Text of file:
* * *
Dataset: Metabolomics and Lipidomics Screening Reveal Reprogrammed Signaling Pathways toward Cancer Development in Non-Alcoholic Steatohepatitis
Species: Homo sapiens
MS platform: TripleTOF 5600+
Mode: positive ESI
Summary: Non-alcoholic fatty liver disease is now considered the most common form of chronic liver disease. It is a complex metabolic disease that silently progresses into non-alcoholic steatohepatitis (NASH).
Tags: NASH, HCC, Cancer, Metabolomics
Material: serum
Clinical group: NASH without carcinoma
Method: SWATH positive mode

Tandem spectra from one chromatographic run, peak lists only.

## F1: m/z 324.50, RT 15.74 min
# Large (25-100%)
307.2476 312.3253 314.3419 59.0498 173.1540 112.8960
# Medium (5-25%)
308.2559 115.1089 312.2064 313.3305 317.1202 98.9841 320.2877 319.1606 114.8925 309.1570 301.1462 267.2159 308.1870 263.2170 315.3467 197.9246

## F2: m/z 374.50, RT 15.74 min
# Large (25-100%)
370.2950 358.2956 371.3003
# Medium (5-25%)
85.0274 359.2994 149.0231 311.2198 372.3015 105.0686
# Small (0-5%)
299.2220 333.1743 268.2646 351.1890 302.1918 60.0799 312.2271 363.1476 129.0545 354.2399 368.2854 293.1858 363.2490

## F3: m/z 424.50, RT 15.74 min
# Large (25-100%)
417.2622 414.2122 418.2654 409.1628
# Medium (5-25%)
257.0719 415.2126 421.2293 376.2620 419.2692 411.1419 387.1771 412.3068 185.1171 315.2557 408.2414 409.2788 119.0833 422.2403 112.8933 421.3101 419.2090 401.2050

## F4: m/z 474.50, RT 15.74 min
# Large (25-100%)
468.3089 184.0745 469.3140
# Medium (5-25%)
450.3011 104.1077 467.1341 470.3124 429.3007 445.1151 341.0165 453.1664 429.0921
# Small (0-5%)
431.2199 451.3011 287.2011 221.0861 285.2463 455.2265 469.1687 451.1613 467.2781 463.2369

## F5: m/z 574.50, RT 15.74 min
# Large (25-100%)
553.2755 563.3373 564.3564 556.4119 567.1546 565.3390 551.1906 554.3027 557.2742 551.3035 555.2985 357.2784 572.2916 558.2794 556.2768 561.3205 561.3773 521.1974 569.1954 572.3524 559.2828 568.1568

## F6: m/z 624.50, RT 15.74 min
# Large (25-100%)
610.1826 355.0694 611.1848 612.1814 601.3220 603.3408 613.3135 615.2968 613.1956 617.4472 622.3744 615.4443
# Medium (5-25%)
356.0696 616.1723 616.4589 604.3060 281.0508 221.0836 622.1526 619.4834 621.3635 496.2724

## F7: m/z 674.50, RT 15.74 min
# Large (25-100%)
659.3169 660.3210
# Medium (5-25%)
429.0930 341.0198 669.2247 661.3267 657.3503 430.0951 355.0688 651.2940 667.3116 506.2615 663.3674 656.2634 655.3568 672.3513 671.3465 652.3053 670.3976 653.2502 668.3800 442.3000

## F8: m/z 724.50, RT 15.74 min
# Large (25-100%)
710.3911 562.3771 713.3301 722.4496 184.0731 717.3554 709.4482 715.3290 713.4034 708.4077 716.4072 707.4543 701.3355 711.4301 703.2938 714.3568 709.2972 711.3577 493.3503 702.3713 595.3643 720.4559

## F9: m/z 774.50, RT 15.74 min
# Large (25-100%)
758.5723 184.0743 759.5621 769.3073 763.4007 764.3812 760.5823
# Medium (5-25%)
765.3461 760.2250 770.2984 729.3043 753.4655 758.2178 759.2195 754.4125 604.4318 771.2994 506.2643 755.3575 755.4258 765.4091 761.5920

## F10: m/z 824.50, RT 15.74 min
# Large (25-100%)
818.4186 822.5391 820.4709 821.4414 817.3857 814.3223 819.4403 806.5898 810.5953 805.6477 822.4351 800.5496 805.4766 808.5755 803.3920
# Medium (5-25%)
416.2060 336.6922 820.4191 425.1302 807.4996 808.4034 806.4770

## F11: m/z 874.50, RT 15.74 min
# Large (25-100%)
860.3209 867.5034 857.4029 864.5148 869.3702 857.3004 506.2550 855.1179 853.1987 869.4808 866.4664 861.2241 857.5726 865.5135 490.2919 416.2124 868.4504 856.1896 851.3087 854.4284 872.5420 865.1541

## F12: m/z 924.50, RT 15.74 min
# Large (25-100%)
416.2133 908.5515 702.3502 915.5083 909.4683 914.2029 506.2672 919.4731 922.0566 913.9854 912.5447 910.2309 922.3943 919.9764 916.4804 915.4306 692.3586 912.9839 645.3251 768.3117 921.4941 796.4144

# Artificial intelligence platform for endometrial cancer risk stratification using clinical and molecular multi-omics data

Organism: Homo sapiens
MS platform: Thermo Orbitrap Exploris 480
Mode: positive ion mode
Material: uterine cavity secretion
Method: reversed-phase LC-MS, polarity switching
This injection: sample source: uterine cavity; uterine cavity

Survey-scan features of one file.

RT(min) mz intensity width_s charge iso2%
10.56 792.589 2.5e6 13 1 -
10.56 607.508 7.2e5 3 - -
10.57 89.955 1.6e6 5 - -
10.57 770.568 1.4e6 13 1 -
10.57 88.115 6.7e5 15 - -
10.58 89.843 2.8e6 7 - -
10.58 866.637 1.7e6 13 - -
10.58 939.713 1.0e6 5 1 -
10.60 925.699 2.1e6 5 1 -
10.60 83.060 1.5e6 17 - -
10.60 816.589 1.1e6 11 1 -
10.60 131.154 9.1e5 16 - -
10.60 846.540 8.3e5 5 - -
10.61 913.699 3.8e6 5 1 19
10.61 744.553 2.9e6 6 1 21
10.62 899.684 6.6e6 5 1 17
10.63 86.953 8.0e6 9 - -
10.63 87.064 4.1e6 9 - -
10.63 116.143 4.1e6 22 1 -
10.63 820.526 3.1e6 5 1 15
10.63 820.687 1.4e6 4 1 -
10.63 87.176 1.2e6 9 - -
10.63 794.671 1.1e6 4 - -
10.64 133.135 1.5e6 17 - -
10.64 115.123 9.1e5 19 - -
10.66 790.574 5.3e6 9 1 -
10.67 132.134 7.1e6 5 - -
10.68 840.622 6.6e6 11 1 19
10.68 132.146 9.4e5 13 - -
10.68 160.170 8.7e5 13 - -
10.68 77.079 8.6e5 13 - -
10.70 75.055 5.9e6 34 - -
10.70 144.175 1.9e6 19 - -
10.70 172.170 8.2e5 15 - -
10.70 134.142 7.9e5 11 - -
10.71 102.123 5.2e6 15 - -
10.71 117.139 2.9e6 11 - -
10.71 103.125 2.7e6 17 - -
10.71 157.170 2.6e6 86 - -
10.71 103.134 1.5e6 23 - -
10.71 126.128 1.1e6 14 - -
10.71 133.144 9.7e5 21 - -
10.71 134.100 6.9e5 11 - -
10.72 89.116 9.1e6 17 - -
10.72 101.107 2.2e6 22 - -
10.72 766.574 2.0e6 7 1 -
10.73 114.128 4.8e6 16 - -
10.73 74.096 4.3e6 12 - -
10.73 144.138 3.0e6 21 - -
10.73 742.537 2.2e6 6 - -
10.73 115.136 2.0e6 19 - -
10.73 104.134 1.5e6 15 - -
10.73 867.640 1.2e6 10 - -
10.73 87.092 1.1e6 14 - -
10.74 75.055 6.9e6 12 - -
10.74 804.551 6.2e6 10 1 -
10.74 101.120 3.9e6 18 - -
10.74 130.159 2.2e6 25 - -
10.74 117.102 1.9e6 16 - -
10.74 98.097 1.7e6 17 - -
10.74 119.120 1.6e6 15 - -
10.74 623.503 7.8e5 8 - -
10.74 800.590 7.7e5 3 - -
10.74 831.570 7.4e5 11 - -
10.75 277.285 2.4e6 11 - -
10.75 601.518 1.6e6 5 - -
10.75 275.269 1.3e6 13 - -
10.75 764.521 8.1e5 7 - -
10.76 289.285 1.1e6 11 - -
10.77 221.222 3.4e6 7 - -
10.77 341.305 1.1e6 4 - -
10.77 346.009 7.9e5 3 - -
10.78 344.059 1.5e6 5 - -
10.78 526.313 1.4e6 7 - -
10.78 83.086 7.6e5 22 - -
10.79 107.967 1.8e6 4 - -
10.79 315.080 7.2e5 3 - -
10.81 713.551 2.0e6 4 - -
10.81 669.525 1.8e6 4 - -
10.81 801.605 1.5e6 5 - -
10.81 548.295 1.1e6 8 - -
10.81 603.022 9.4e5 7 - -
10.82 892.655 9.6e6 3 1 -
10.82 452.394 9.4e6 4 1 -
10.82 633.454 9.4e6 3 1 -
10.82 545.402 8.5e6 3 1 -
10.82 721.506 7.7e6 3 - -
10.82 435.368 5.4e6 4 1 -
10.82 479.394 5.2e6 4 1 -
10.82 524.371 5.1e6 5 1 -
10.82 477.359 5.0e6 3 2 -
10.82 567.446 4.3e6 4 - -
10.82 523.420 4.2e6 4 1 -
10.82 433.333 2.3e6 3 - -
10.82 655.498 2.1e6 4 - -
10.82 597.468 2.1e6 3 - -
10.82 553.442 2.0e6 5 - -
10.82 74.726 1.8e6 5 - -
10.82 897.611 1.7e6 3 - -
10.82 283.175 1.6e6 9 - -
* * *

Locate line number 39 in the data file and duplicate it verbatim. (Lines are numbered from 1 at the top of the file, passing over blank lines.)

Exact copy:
# Large (25-100%)